by Karen Tongson

About Karen Tongson

Karen Tongson is Associate Professor of English and Gender Studies at the University of Southern California, and author of Relocations: Queer Suburban Imaginaries. She is series editor for Postmillennial Pop at New York University Press, and has two books in progress: Normal Television: Critical Essays on Queer Spectatorship after the “New Normalcy” and Empty Orchestra: Karaoke in Our Time.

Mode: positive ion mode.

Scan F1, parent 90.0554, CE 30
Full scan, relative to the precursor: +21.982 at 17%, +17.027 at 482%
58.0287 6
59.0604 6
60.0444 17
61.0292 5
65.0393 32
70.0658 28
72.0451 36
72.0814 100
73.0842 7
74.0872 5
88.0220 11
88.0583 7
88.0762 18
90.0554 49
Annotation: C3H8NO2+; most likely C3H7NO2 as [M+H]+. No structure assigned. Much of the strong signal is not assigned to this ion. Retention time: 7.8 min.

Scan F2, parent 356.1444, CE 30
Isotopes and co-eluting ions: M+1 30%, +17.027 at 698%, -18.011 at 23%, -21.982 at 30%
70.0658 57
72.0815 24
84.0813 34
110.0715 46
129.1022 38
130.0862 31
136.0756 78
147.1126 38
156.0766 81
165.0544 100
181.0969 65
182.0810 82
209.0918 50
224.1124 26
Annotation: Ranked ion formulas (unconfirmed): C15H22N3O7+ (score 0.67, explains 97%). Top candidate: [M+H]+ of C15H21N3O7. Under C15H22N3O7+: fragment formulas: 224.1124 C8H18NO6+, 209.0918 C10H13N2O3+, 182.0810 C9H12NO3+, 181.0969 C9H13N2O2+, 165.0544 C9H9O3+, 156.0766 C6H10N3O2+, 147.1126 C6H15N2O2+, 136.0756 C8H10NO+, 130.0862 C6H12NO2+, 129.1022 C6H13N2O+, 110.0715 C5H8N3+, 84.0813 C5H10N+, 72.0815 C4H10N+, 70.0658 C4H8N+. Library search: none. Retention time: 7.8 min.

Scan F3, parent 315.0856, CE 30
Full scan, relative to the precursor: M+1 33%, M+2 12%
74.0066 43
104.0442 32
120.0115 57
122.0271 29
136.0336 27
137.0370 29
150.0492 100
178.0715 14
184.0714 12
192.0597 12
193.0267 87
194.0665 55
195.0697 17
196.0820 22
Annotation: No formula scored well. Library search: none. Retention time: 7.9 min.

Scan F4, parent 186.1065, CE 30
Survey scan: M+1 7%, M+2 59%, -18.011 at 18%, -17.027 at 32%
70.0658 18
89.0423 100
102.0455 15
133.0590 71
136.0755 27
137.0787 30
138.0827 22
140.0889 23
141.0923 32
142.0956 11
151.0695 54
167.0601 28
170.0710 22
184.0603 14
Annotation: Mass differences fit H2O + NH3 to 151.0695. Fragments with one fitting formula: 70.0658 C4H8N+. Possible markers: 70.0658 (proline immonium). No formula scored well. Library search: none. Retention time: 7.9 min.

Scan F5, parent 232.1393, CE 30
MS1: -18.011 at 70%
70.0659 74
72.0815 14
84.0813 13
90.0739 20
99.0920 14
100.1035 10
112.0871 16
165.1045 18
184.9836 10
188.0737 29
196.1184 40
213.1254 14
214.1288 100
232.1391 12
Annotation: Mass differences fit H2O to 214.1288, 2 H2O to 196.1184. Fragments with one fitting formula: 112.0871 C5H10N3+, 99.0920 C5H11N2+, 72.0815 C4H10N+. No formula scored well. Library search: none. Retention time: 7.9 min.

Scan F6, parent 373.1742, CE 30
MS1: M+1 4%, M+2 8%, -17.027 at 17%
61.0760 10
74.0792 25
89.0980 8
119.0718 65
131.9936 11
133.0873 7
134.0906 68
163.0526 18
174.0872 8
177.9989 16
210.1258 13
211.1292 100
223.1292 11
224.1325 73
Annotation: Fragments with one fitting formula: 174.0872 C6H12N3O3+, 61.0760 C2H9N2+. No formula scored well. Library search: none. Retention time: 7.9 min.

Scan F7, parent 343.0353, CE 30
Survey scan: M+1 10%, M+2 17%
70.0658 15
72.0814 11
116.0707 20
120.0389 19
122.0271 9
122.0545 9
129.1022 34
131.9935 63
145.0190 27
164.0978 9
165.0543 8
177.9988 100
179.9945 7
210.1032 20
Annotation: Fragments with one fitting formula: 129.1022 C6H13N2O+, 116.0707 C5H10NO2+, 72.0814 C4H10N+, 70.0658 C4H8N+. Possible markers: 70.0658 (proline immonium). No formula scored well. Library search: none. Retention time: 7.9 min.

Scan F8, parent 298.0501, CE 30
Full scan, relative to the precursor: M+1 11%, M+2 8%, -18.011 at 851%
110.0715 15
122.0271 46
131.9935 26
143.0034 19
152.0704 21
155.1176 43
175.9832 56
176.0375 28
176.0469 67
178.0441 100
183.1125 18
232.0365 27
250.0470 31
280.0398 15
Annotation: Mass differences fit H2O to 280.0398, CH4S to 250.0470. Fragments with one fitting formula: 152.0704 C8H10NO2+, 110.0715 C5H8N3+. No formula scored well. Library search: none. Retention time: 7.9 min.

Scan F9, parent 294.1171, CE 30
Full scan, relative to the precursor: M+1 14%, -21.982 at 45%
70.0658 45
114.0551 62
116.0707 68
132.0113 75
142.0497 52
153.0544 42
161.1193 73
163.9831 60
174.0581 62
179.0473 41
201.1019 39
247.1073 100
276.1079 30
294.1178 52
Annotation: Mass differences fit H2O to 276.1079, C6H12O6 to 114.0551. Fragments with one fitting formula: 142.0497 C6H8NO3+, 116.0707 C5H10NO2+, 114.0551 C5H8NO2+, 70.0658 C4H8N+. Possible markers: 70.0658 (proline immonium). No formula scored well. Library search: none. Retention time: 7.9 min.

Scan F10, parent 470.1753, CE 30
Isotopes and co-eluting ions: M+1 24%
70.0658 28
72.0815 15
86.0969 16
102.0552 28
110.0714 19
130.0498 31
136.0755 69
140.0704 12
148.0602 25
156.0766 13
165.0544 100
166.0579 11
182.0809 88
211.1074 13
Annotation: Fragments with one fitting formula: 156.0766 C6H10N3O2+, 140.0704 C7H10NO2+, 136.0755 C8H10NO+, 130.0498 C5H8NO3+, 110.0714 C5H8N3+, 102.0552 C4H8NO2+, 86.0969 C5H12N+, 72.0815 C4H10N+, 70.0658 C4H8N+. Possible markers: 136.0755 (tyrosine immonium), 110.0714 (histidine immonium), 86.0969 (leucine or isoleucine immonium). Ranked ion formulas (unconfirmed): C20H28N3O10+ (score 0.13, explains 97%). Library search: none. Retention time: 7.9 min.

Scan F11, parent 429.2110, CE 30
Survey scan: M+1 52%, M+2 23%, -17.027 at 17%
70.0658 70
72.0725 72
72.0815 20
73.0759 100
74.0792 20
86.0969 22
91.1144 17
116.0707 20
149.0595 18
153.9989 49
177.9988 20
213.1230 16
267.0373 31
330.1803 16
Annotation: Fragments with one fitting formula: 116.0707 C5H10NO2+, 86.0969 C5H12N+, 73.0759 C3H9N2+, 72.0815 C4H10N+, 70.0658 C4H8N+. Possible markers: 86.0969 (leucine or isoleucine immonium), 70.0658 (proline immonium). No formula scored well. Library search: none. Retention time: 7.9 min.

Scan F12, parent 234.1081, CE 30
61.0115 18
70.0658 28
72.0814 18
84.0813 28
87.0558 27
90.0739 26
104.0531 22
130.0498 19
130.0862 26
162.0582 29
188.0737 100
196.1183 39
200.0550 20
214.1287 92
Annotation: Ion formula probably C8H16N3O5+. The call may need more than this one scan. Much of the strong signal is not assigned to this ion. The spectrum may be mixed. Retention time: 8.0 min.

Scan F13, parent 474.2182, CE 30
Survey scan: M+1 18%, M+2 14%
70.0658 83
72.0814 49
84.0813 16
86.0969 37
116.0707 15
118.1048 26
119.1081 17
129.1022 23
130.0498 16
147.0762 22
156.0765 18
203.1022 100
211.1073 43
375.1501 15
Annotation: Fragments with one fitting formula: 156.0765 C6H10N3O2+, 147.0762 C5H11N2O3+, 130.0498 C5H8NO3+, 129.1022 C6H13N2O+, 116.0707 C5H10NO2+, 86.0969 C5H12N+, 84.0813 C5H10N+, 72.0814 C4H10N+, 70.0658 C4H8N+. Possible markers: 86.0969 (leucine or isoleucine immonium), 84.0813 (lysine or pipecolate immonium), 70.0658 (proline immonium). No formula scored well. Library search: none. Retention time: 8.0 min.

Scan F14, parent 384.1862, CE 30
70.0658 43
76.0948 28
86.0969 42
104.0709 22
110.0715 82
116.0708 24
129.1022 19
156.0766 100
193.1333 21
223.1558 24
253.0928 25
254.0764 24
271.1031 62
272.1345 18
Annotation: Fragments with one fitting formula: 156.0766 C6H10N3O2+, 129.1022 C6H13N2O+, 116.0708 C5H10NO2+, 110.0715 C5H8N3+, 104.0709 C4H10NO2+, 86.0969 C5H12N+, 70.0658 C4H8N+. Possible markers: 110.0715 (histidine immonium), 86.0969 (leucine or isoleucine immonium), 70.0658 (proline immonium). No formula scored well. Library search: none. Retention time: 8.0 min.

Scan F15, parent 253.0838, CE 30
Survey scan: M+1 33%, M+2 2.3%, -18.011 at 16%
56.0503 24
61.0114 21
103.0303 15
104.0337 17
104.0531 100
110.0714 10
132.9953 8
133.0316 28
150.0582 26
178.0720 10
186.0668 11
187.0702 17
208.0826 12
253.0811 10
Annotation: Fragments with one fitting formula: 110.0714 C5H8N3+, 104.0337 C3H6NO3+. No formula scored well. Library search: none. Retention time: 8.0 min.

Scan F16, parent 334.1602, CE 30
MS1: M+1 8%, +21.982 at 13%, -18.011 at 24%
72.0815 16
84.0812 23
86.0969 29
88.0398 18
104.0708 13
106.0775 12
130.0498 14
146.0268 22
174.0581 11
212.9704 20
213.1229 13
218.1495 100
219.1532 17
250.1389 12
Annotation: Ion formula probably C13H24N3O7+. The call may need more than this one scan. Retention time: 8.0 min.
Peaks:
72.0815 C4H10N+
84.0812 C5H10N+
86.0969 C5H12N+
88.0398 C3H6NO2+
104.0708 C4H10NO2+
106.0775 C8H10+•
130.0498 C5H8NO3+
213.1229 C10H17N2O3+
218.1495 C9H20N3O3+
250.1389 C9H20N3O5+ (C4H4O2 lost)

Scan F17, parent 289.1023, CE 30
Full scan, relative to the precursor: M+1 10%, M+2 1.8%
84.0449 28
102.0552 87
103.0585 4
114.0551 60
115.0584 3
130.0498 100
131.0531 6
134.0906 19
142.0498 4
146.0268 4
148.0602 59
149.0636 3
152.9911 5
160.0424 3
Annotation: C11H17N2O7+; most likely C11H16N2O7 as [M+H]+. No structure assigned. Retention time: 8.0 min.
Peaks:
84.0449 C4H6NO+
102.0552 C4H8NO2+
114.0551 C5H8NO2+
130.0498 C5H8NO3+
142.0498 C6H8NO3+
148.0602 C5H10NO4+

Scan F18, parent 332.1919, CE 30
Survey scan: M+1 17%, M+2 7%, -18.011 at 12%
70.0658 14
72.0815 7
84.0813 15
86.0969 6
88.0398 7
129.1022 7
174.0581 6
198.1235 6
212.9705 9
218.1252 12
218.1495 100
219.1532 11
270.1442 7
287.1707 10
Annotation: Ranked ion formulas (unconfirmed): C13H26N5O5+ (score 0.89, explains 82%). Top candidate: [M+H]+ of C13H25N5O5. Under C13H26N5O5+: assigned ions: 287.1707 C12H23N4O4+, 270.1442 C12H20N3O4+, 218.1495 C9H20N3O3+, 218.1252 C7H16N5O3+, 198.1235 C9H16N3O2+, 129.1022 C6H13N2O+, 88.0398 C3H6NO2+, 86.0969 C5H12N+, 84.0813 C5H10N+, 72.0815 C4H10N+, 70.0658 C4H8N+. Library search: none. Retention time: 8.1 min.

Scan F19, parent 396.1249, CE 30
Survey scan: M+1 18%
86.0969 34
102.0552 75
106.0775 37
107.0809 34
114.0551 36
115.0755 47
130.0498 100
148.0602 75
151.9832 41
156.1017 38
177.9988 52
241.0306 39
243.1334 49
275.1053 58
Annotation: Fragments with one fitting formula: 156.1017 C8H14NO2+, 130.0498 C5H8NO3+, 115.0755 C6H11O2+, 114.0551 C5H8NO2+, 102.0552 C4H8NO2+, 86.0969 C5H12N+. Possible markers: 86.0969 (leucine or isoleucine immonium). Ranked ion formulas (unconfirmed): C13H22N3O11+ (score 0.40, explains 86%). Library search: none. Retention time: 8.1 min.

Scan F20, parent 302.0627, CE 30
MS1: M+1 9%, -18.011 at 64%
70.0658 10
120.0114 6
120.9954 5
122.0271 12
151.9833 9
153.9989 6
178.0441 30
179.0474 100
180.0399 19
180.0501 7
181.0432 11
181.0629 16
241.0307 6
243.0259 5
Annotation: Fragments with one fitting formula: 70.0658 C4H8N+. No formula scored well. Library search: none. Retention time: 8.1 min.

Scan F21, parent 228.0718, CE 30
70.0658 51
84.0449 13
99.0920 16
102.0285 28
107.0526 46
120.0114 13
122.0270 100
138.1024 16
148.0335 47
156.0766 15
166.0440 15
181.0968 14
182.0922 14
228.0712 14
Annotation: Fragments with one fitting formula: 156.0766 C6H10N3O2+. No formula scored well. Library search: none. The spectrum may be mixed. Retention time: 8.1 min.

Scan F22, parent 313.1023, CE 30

Queer media is an emergent category acknowledging that media forms, from film and television to an ever expanding digital sphere, are no longer just “playing to Peoria” (and the many Peorias since established) as the standard of demographic normalcy and desirability. The early 2000s saw the emergence of LGBTQ-focused programming on cable networks like Logo, and gave rise to Bravo as the unofficial home for queer programming ever since it turned queer eyes to straight guys. More recently, queer methods for storytelling have come to prominence on streaming platforms like Amazon and Netflix (which launched queer shows like Transparent), and social media sites like YouTube and Instagram, which provide platforms for queer and transgender people to auto-document their lives, struggles, and transitions. In short, queer niches have sprouted up across the media landscape since the beginning of the new millennium, even as LGBTQ characters have become more prevalent on prime-time network programming—ABC’s sitcom Modern Family the most frequently cited among them.